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Employers and wage reporting: fraud alleged in California case

We write frequently in this blog about employment taxes and the troubles with the IRS that failure to pay those taxes can cause. Sometimes, the troubles come despite the best of intentions. For example, when employers experience cash flow problems, temporarily tapping payroll tax funds can seem to make sense at the time.

Unfortunately, even an innocent mistake like that can result in tax litigation. It can lead to a tax audit or other tax compliance issues that an experienced tax attorney can help resolve.

There are also times, of course, when employment tax reporting is involved in possible criminal activity. In a California case last week, federal agents arrested three people on charges that they had fraudulently obtained unemployment and disability benefits after filing false wage data with the government.

Authorities said the three people were engaged in what is commonly called a "fictitious employer" scheme. The ring leaders in the scheme allegedly created fake pay stubs and sold them to others. The suspects then made false wage reports through their companies.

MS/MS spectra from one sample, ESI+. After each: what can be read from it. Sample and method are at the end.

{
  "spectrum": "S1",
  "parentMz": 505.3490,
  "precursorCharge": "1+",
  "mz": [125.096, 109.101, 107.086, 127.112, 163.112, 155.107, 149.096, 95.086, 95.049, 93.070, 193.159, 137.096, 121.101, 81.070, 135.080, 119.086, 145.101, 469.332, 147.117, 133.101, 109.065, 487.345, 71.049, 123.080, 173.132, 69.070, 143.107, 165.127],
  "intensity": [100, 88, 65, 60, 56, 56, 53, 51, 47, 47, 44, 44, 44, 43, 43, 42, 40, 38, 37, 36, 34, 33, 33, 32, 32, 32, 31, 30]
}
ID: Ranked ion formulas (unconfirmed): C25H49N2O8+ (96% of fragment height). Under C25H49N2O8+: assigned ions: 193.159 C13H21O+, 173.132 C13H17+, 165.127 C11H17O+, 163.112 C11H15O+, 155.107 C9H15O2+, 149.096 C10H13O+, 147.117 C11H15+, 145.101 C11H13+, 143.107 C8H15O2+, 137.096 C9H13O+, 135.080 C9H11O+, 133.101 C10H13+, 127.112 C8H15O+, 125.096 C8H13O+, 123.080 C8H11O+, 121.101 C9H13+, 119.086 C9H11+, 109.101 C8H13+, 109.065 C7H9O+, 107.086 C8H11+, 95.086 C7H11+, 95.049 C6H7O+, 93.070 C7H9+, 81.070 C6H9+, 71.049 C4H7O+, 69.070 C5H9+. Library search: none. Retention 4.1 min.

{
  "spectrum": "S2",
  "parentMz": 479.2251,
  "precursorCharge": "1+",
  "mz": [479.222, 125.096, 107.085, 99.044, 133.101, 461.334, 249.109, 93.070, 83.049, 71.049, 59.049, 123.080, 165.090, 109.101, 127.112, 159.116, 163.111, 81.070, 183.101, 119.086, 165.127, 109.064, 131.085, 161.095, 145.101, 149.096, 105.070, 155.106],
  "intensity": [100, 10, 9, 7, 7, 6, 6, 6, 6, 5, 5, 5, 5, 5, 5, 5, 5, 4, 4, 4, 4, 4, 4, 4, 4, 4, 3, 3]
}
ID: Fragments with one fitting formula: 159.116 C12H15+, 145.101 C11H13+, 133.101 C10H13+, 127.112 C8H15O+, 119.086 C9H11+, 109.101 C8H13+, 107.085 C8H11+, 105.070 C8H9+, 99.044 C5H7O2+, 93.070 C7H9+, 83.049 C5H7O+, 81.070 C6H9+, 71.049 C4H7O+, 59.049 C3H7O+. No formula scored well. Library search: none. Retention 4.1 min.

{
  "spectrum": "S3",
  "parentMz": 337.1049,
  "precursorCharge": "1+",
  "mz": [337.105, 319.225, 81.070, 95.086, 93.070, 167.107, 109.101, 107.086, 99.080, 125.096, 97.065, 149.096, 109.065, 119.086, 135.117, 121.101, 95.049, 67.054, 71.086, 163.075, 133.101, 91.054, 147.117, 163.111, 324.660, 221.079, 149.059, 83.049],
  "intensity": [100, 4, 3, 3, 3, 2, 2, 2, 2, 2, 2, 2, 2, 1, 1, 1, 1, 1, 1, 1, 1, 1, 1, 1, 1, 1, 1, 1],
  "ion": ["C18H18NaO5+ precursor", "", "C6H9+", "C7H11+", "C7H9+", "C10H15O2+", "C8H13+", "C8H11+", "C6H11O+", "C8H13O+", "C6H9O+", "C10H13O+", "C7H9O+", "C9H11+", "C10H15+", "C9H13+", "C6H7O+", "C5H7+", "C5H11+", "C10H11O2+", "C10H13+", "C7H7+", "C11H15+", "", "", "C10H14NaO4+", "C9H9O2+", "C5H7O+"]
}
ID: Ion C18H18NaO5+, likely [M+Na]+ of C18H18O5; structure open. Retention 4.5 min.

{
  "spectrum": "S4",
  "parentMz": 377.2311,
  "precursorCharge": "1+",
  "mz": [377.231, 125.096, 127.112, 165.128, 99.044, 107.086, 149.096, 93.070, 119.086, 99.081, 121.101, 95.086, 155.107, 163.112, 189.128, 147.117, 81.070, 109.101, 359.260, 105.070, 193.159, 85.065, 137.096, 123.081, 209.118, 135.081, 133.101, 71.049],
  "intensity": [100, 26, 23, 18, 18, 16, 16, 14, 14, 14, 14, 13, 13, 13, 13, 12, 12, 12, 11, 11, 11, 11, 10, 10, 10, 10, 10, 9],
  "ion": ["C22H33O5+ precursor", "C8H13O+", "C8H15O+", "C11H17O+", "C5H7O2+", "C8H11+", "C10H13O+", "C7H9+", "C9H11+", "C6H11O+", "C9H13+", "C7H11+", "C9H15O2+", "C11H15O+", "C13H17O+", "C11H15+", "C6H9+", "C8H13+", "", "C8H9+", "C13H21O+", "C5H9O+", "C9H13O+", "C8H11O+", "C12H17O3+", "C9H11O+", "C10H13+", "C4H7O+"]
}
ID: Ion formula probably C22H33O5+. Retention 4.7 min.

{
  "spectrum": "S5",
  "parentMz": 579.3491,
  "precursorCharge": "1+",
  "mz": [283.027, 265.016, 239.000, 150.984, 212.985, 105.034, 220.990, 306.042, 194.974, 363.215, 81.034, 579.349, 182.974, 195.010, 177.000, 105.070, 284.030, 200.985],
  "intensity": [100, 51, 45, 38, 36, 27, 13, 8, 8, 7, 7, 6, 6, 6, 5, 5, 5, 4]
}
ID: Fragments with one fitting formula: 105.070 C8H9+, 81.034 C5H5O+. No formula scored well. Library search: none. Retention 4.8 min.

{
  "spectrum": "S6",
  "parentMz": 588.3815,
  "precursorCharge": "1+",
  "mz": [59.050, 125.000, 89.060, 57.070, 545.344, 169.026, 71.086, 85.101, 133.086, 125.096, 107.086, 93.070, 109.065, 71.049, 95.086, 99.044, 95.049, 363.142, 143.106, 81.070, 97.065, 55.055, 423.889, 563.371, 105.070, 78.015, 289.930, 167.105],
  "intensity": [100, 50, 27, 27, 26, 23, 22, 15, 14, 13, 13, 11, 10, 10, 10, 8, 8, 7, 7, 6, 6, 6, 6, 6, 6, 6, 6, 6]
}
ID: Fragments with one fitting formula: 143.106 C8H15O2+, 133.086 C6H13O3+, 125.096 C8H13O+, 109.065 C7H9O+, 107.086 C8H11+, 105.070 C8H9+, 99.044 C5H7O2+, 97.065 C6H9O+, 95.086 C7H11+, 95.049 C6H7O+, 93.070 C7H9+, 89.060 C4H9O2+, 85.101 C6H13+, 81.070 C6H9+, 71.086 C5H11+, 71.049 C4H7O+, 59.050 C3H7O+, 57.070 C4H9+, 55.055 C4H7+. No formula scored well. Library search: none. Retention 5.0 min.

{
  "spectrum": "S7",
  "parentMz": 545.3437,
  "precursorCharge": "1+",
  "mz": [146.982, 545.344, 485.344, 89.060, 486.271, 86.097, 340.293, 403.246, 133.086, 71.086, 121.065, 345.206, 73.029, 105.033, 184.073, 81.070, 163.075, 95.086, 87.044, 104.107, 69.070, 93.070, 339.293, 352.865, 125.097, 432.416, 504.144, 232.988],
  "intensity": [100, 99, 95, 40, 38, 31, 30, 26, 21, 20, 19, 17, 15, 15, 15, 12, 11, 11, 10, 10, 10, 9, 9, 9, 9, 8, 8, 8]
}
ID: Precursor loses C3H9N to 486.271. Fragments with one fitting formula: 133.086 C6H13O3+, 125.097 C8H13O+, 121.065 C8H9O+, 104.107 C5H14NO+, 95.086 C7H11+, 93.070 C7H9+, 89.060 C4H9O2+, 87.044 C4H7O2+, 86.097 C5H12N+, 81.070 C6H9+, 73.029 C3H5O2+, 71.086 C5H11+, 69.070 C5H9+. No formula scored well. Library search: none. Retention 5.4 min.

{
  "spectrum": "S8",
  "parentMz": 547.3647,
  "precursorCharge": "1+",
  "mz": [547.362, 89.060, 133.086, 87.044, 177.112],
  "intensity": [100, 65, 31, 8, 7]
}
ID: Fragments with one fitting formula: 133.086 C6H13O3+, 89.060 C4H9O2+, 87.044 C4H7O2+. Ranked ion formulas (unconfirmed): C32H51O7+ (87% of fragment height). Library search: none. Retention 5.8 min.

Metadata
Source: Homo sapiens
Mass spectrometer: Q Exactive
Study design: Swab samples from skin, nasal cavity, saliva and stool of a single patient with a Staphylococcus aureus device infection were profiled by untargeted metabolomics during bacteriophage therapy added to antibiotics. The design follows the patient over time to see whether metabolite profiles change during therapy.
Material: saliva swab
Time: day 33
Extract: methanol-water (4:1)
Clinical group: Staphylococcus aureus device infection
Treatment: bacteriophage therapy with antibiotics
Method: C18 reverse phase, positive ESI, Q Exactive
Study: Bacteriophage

With this groundwork in place for the fraud, the fake employees allegedly made false claims of being laid off. Using the false pay stubs, they proceeded to collect government benefits they weren't entitled to. These benefits consisted of unemployment compensation, disability insurance, or both of those things.

According to federal authorities, the ringleaders of the scheme were arrested in May of 2012. Prosecutors allege there were more than 400 false wage reports involved in the scheme.

This particular fictitious employer scheme involved agricultural workers in Northern California. Whatever your business is, however, it serves as a reminder of the importance of reporting accurate wage data to government authorities. This includes not only the IRS and state taxing authorities, but also those that administer unemployment insurance.

Source: "21 people charged in unemployment fraud scheme," CNN Money, Annalyn Kurtz, 1-16-13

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